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Survey-based analysis of risk factors for injury among dogs participating in agility training and competition events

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  • 1 Biophysics Interdepartmental Group, Ontario Veterinary College, University of Guelph, Guelph, ON N1G 2W1, Canada.
  • | 2 Institute for Work and Health, 481 University Ave, Toronto, ON M5G 2E9, Canada.
  • | 3 Biophysics Interdepartmental Group, Ontario Veterinary College, University of Guelph, Guelph, ON N1G 2W1, Canada.
  • | 4 School of Kinesiology, Faculty of Health Sciences, University of Western Ontario, London, ON N6A 5B9, Canada.
  • | 5 Department of Human Health and Nutritional Sciences, College of Biological Sciences, Ontario Veterinary College, University of Guelph, Guelph, ON N1G 2W1, Canada.
  • | 6 Department of Biomedical Sciences, Ontario Veterinary College, University of Guelph, Guelph, ON N1G 2W1, Canada.
  • | 7 Department of Clinical Studies, Ontario Veterinary College, University of Guelph, Guelph, ON N1G 2W1, Canada.

Abstract

Objective—To identify potential risk factors for agility-related injuries among dogs.

Design—Internet-based, retrospective, cross-sectional survey.

Animals—3,801 privately owned dogs participating in agility training or trials.

Procedures—A retrospective electronic survey was used to investigate potential risk factors for injury among dogs participating in agility-related activities. Respondents were handlers recruited through member lists of large canine agility associations in Canada and the United Kingdom and through promotion on an agility blog site. Variables evaluated included demographic information for handlers and dogs, exposure variables (eg, frequency of agility practice and competition in the past year), and use of preventive measures intended to keep dogs fit for agility (warmup, cooldown, or conditioning exercises; alternative therapeutic treatments [eg, acupuncture, massage, or chiropractic care]; or dietary supplement products).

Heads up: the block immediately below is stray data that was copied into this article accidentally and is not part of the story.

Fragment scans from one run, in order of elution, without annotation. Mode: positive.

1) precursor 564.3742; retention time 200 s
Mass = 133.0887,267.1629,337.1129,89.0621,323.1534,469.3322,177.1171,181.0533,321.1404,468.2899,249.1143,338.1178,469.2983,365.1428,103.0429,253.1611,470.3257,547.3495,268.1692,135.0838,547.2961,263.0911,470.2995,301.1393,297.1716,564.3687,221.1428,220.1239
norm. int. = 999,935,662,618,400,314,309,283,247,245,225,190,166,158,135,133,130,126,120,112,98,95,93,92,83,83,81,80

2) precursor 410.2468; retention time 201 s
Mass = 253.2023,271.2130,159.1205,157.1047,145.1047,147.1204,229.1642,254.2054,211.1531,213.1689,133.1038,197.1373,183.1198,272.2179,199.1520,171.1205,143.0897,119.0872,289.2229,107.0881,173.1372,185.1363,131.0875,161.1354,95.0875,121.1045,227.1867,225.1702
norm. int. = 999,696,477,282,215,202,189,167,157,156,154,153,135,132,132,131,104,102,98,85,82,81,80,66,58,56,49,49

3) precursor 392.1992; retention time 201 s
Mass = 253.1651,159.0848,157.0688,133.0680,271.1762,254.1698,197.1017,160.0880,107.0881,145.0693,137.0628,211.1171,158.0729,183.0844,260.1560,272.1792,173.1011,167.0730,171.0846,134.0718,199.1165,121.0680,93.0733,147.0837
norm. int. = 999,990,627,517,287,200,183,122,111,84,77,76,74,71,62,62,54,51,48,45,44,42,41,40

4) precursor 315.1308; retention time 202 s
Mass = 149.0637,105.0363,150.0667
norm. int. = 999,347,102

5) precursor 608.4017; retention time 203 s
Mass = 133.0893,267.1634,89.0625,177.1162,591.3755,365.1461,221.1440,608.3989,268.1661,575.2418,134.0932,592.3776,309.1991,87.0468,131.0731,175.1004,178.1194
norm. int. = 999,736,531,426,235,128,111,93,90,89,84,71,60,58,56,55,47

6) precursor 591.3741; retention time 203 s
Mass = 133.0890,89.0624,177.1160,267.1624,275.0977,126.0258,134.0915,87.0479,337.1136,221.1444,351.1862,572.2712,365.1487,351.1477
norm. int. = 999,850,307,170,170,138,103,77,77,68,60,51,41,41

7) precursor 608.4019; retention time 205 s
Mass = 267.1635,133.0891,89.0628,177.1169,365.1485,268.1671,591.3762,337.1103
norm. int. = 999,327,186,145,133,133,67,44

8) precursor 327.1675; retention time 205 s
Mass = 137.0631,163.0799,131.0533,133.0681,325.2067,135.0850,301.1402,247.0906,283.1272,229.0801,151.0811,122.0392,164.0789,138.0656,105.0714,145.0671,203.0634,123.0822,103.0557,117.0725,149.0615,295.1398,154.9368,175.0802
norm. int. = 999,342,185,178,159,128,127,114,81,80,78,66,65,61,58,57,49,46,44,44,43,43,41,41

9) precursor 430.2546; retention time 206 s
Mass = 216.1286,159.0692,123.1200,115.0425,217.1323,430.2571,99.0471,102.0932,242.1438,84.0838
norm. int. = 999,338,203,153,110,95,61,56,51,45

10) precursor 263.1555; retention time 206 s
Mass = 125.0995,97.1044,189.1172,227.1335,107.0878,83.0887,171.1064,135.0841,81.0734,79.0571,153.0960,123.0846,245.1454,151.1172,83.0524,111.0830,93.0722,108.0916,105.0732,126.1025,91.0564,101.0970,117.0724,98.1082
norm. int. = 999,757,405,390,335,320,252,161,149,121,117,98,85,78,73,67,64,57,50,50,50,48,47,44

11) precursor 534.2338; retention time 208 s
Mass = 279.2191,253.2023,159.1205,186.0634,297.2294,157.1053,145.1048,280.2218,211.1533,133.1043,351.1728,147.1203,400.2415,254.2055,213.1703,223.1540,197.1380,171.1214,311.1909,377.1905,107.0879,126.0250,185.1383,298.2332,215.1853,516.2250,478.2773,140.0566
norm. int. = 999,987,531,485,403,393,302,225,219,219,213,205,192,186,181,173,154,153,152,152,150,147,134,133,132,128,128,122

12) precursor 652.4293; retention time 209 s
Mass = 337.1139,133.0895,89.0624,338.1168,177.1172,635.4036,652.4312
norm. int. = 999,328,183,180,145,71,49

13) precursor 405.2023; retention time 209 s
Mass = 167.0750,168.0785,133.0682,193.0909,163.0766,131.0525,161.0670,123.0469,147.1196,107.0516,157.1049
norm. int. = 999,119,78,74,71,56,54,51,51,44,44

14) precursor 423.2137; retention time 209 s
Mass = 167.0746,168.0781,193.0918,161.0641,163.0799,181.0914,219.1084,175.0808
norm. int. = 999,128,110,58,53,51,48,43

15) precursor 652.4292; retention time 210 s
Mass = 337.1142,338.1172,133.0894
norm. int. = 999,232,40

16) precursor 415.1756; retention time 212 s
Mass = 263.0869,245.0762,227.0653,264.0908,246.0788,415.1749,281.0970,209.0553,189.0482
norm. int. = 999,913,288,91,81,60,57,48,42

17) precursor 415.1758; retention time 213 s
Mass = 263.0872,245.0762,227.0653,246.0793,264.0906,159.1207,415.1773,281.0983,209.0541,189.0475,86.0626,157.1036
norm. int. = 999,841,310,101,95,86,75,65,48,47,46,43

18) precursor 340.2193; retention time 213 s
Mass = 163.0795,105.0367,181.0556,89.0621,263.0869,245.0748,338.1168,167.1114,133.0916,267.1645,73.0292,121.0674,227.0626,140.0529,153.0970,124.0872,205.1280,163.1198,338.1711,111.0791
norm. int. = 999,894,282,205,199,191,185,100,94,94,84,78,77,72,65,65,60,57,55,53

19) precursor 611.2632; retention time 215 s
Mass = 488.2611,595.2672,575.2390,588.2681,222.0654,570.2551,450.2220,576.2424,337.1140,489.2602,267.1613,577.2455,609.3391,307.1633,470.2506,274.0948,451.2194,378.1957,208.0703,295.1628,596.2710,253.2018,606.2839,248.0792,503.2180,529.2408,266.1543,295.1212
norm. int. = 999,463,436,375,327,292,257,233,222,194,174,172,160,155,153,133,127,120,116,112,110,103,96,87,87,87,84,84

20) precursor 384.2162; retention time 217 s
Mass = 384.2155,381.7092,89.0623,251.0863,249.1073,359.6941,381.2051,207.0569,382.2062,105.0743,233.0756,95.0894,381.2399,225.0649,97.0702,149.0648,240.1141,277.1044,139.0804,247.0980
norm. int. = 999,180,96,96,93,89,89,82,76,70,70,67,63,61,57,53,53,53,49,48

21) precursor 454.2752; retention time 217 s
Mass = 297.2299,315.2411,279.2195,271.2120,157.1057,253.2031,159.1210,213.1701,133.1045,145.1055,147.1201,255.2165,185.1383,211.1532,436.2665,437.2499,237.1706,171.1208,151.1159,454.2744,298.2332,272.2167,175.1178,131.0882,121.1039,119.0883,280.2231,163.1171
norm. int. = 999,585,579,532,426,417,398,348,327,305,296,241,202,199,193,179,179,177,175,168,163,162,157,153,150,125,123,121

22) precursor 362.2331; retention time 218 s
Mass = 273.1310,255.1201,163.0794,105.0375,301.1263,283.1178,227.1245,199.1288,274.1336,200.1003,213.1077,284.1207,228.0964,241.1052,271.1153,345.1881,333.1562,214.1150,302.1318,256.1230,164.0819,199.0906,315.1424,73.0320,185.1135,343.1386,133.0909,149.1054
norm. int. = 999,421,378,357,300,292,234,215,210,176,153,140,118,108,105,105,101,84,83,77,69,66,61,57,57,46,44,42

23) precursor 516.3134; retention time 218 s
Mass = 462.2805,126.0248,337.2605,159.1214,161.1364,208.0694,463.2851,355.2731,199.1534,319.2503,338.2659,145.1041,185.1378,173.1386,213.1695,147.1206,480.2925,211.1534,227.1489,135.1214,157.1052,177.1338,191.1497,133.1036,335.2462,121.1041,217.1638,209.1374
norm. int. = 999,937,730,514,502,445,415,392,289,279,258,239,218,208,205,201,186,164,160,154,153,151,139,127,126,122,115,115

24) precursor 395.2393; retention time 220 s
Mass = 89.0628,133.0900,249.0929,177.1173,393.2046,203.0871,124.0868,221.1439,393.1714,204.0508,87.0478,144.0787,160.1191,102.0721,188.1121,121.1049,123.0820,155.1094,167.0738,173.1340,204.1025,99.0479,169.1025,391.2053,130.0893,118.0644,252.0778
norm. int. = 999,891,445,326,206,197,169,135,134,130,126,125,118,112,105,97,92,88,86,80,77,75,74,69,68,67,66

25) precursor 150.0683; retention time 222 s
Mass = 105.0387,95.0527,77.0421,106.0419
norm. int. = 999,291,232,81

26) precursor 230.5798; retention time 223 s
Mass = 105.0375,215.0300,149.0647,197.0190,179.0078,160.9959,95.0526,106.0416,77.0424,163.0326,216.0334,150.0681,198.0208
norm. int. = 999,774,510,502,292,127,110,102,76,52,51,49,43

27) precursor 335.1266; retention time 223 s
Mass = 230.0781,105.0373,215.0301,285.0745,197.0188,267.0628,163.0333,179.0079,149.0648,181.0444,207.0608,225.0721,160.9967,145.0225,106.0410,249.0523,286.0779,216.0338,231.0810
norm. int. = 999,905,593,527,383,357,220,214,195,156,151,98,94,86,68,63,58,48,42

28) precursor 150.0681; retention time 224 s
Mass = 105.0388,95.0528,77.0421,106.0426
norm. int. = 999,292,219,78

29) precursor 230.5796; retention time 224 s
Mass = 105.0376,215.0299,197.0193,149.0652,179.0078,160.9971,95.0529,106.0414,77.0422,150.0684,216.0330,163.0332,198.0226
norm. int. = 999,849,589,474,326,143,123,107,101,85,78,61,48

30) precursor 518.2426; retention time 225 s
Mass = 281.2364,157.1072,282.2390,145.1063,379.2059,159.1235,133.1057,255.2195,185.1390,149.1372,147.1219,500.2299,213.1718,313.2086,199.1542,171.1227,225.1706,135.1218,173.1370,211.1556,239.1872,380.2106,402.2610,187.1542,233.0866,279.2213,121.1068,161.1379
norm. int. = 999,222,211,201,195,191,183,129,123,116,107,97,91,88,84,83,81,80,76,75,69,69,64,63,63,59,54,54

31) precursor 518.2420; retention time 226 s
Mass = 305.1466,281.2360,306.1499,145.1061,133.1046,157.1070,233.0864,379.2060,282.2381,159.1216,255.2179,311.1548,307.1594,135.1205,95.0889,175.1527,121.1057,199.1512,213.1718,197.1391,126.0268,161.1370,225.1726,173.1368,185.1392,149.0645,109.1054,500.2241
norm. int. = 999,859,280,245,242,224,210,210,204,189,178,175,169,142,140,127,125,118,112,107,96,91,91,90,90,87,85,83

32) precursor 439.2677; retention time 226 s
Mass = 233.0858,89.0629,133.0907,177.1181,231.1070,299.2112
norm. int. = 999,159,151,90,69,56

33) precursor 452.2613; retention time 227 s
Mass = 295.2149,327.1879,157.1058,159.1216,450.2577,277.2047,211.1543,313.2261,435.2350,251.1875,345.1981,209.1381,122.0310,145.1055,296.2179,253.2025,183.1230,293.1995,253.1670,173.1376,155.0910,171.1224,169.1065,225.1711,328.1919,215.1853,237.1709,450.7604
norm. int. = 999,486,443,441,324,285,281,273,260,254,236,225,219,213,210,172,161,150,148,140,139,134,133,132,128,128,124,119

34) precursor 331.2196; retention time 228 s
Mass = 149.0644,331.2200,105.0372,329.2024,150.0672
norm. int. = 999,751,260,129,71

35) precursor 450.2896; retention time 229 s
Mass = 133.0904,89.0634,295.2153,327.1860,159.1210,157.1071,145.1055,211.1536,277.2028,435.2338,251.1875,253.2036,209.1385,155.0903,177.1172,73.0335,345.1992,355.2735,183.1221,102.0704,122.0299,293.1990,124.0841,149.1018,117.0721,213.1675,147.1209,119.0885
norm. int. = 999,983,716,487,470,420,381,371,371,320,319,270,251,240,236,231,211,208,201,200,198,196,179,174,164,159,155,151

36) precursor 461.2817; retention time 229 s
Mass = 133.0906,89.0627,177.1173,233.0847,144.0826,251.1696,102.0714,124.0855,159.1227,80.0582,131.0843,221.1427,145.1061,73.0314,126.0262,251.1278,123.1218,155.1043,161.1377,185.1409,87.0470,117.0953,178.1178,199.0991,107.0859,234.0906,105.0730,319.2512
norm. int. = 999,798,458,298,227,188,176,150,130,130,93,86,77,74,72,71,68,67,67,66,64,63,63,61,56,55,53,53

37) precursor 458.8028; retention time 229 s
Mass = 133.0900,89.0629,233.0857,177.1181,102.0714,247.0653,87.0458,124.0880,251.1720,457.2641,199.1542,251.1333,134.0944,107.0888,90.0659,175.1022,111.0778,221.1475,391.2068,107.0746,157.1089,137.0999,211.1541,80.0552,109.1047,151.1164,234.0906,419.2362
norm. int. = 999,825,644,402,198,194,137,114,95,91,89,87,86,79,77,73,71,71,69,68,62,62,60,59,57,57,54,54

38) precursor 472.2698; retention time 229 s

Results—Data were collected from 1,669 handlers of 3,801 agility dogs internationally; 1,209 (32%) dogs incurred ≥ 1 injury. Previous injury (OR, 100.5), ≤ 4 years of agility experience for dogs (OR, 1.5), use of alternative therapeutic treatments (OR, 1.5), and Border Collie breed (OR, 1.7) were associated with increased odds of injury. Handlers having 5 to 10 or > 10 years of experience (OR, 0.8 and 0.6, respectively) and dogs having > 4 years of experience in the sport (OR, 0.6) were associated with decreased odds of injury.

Conclusions and Clinical Relevance—Specific factors were associated with agility-related injuries in dogs. Educational prevention strategies should target at-risk populations in an effort to reduce potential injuries. Future research should focus on the biomechanical factors associated with agility-related injuries.

Contributor Notes

This manuscript represents a portion of a dissertation submitted by Ms. Cullen to the University of Guelph Biophysics Interdepartmental Group as partial fulfillment of the requirements for a Doctor of Philosophy degree.

Supported by the Ontario Veterinary College Pet Trust Fund. Ms. Cullen was also supported by a Natural Sciences and Engineering Research Council of Canada Graduate Scholarship.

None of the authors have any conflicts of interest to disclose regarding this manuscript.

The authors thank Susan Garrett for helping to disseminate the electronic survey to participants, Dr. Sheilah Hogg-Johnson for statistical guidance and survey development, Dr. Jason Coe for survey development, and Jarrod Shugg for data entry.

Address correspondence to Ms. Cullen (kcullen@iwh.on.ca).